One of the best things about visiting my Gran in Gerrards Cross, Buckinghamshire, were the times she’d take my sister and I to her local library, where she’d borrow books herself. I felt I had a lot of books, but we rented DVDs from there. It was always interesting to explore the libarary there.

Once I got to University, I used the library at The University of Wales, Swansea. One thing I remember about that library was asking someone to put the María Moliner Spanish-English dictionary, which my then-Spanish teacher insisted we used. Dictionaries, just like many books and due to heavy weight and their small print, are impossible for me to use. I was good enough at Spanish that I didn’t really need one.

When, at age 19 I transferred to Reading University, I used the library there. I have fond memories of the tall brick building with windows on all sides looking out onto Shinfield Park, home of Whitekinights Campus, the same campus I lived on in my first year. The campus had lots of green areas and lots of trees, plus a lake on the other side of the campus. I remember wishing the lake was near the library so I could look down on it from the library window.

The library was my quiet place to observe the trees and the view of the campus as I thought of ideas for my assignments or just daydreamed about what I’d do in my free time between classes or at the weekend. I’m a big daydreamer, and that still hasn’t changed.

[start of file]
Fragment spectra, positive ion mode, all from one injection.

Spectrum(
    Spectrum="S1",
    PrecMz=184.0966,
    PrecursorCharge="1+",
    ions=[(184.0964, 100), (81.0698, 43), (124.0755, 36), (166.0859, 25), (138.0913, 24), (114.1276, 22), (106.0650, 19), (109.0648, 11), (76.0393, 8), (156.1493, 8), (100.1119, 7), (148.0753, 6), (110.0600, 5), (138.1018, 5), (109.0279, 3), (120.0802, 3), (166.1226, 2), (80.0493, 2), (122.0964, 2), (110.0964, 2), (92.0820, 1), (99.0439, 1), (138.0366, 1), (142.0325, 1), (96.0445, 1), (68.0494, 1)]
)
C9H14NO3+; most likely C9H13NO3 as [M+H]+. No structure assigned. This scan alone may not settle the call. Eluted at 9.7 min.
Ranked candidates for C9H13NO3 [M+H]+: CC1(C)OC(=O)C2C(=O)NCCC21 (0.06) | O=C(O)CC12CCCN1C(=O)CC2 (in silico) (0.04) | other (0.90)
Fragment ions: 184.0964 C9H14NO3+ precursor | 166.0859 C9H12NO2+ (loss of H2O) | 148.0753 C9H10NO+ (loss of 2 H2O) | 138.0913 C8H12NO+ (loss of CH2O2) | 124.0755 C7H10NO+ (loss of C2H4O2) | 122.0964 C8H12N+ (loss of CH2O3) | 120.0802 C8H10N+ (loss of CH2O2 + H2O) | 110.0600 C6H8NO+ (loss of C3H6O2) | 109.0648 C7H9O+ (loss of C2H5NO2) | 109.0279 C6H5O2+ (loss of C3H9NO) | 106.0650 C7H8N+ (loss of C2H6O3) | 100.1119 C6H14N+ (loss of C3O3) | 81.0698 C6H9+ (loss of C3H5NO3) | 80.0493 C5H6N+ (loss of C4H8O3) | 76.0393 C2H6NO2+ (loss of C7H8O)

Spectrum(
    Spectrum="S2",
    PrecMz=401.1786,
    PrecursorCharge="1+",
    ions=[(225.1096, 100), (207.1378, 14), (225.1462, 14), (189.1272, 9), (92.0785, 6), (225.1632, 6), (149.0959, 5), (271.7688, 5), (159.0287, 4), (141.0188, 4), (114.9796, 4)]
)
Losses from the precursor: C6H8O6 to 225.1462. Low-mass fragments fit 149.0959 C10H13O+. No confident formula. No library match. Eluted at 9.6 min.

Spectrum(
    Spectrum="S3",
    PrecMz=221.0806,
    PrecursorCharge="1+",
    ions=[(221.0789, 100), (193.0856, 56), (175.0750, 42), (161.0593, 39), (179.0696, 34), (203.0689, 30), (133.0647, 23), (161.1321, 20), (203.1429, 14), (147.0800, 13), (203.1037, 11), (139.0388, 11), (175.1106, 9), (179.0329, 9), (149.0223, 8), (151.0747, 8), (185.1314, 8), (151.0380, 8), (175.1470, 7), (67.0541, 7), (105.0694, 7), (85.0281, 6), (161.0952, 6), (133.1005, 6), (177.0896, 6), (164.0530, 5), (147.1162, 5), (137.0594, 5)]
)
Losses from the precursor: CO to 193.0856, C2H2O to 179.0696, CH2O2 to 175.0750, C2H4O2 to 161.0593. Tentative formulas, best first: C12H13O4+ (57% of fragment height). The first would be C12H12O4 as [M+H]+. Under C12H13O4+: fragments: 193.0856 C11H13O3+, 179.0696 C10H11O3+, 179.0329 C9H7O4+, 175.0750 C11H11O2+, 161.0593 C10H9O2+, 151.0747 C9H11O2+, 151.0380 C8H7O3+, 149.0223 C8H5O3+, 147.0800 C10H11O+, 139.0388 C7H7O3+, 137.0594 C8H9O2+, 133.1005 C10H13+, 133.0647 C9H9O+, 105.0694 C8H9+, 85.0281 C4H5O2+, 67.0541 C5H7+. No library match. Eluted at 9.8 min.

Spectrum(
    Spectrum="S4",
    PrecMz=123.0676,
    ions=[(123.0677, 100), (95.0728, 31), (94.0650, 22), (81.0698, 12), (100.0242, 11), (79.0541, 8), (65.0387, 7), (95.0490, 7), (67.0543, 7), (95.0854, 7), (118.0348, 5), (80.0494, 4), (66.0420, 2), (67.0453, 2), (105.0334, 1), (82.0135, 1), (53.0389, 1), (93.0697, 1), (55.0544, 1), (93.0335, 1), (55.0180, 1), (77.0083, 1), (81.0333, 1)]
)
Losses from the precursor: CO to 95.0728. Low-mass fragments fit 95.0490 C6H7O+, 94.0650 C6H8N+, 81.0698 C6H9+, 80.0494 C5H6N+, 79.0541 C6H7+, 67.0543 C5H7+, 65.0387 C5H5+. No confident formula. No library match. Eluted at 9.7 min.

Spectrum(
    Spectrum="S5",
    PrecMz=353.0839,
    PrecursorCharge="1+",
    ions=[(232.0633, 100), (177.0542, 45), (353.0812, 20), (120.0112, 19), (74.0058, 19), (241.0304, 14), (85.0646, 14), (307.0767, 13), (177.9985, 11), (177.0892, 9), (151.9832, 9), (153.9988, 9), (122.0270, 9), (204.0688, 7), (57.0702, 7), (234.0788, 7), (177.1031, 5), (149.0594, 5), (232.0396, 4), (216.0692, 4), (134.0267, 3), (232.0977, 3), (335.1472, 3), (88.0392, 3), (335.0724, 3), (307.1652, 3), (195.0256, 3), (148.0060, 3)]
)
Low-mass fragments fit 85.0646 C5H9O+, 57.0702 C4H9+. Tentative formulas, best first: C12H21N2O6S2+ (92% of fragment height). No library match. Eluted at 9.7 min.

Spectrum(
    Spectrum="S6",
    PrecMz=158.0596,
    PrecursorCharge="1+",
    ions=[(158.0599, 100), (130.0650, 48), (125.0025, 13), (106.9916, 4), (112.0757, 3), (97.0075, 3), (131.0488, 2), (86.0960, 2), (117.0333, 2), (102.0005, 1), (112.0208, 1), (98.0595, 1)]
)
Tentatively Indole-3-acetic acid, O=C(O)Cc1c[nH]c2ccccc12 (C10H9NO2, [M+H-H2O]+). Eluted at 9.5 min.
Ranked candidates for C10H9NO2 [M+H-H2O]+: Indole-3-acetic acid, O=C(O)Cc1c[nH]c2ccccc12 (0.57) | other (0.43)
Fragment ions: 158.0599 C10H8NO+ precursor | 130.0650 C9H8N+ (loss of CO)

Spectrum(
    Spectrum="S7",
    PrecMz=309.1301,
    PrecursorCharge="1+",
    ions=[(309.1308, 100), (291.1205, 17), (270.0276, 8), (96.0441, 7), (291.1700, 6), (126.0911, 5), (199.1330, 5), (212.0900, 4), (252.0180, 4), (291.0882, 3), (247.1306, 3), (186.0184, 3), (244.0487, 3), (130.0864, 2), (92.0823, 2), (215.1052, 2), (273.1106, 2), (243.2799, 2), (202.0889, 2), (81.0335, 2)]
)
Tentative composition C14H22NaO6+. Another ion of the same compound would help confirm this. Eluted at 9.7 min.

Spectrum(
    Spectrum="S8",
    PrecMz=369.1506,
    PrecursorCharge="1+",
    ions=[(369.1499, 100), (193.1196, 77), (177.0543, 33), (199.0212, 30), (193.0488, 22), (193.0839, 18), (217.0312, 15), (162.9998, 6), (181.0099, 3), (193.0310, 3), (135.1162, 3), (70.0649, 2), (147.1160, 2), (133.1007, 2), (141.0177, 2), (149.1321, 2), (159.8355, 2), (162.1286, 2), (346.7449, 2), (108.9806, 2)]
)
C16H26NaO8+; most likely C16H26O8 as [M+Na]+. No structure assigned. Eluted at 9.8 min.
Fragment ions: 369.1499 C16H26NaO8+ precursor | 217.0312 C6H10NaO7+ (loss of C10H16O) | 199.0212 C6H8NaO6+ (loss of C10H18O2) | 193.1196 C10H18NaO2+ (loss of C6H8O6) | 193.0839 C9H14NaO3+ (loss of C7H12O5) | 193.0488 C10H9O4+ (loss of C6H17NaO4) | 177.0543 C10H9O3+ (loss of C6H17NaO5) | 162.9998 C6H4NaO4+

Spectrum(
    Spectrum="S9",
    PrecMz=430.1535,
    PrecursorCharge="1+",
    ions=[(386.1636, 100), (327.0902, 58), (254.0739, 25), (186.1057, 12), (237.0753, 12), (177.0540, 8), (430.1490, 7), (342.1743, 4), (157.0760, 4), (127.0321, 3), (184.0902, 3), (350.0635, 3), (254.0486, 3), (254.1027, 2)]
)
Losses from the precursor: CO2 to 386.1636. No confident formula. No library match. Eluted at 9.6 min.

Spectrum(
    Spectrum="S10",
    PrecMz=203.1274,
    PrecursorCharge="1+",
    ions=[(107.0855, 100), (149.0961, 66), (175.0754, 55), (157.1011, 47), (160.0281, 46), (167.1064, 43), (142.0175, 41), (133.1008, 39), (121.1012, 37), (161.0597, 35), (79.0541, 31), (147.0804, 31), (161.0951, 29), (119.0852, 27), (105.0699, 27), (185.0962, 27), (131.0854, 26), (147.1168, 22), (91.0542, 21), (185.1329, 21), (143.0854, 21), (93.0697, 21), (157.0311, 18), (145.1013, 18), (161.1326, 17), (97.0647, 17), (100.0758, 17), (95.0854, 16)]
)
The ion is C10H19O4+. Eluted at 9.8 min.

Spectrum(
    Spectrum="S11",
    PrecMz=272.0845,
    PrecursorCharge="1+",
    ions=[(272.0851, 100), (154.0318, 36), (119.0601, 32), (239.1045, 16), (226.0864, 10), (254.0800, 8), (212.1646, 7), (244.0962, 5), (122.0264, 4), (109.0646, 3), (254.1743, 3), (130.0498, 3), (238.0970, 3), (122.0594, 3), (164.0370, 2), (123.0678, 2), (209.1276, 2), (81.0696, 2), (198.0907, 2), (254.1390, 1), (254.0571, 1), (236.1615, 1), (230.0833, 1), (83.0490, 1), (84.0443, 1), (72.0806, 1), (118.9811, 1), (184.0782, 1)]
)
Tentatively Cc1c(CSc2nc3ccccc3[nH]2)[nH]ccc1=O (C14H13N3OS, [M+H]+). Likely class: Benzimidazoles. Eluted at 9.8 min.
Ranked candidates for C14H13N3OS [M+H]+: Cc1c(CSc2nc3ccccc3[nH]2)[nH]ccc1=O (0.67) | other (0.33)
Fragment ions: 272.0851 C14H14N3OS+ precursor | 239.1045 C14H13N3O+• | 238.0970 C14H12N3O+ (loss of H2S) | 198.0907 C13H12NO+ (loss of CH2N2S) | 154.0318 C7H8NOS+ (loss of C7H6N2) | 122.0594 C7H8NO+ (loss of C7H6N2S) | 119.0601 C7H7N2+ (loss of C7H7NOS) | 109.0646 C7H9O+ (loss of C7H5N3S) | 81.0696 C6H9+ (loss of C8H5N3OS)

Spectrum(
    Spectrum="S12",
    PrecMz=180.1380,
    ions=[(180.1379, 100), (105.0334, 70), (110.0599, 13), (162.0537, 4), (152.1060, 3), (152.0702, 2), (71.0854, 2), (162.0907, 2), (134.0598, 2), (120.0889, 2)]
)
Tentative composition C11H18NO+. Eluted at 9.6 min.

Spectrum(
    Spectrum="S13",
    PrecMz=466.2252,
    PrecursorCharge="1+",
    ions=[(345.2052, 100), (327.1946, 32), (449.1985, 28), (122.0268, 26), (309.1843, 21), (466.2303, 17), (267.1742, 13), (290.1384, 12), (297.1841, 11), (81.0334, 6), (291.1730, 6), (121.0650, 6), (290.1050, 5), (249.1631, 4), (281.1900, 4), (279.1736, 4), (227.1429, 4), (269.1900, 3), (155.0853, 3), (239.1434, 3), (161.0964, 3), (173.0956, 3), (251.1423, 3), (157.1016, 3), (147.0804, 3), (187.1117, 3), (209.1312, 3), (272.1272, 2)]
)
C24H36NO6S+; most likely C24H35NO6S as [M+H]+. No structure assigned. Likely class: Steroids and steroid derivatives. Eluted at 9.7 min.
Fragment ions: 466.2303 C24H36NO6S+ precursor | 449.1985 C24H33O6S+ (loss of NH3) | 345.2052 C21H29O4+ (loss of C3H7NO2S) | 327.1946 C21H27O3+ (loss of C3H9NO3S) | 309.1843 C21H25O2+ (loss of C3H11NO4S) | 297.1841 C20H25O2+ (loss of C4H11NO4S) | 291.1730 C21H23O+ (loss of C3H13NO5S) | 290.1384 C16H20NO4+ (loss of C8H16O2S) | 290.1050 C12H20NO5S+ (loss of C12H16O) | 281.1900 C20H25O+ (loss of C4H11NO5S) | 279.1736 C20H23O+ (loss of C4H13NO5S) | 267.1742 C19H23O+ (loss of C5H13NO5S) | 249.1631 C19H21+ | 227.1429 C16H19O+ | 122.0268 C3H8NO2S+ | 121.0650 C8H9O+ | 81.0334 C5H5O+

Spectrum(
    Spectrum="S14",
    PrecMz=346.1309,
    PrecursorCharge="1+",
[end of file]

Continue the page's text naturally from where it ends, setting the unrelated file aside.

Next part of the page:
Books and libraries are great to make you dream if you’re a book lover like I am. I would wish that the complicated journal article in front of me were my favourite book instead, but my hunger for knowledge would make me want to try to understand it although all I got through was the abstract (article summary). In books with photos, I’d spend more time looking at the photos, especially if the font was too small, which it often was.

I would spend a lot of time trying to get my needs met in that library on Whiteknights Campus: I’d get staff to get books from the library of Bulmershe Campus, another of Reading University’s campuses so I didn’t have to go up there and I’d try to get them to photocopy something for me for class in large print so I could see it. They unfortunately had too much work to do, so I just asked my caregiver.

On the news today, they were talking about International Library Day and reading clubs for people with reading difficulties.

People who could use and benefit from these clubs are people with intellectual disabilities, children and adolescents with learning disabilities, the elderly or those with neuropsychological disorders.

Others who could benefit are people with temporary reading difficulties, such as people who recently immigrated to a country and who do not know the language or people who are starting to read, people who had poor schooling, or people who are illiterate.

What is easy reading?

Shared reading means sharing the experience of reading books, documents, websites and more. All these are specially prepared so people with reading difficulties can read and understand them.

Easy reading clubs help people with disabilities and circumstances causing difficulty with reading to read easily, as well as to understand and understand what is being read.

The groups are made up of people with different reading skills, who read aloud and share readings and activities, always guided by a librarian and therapists.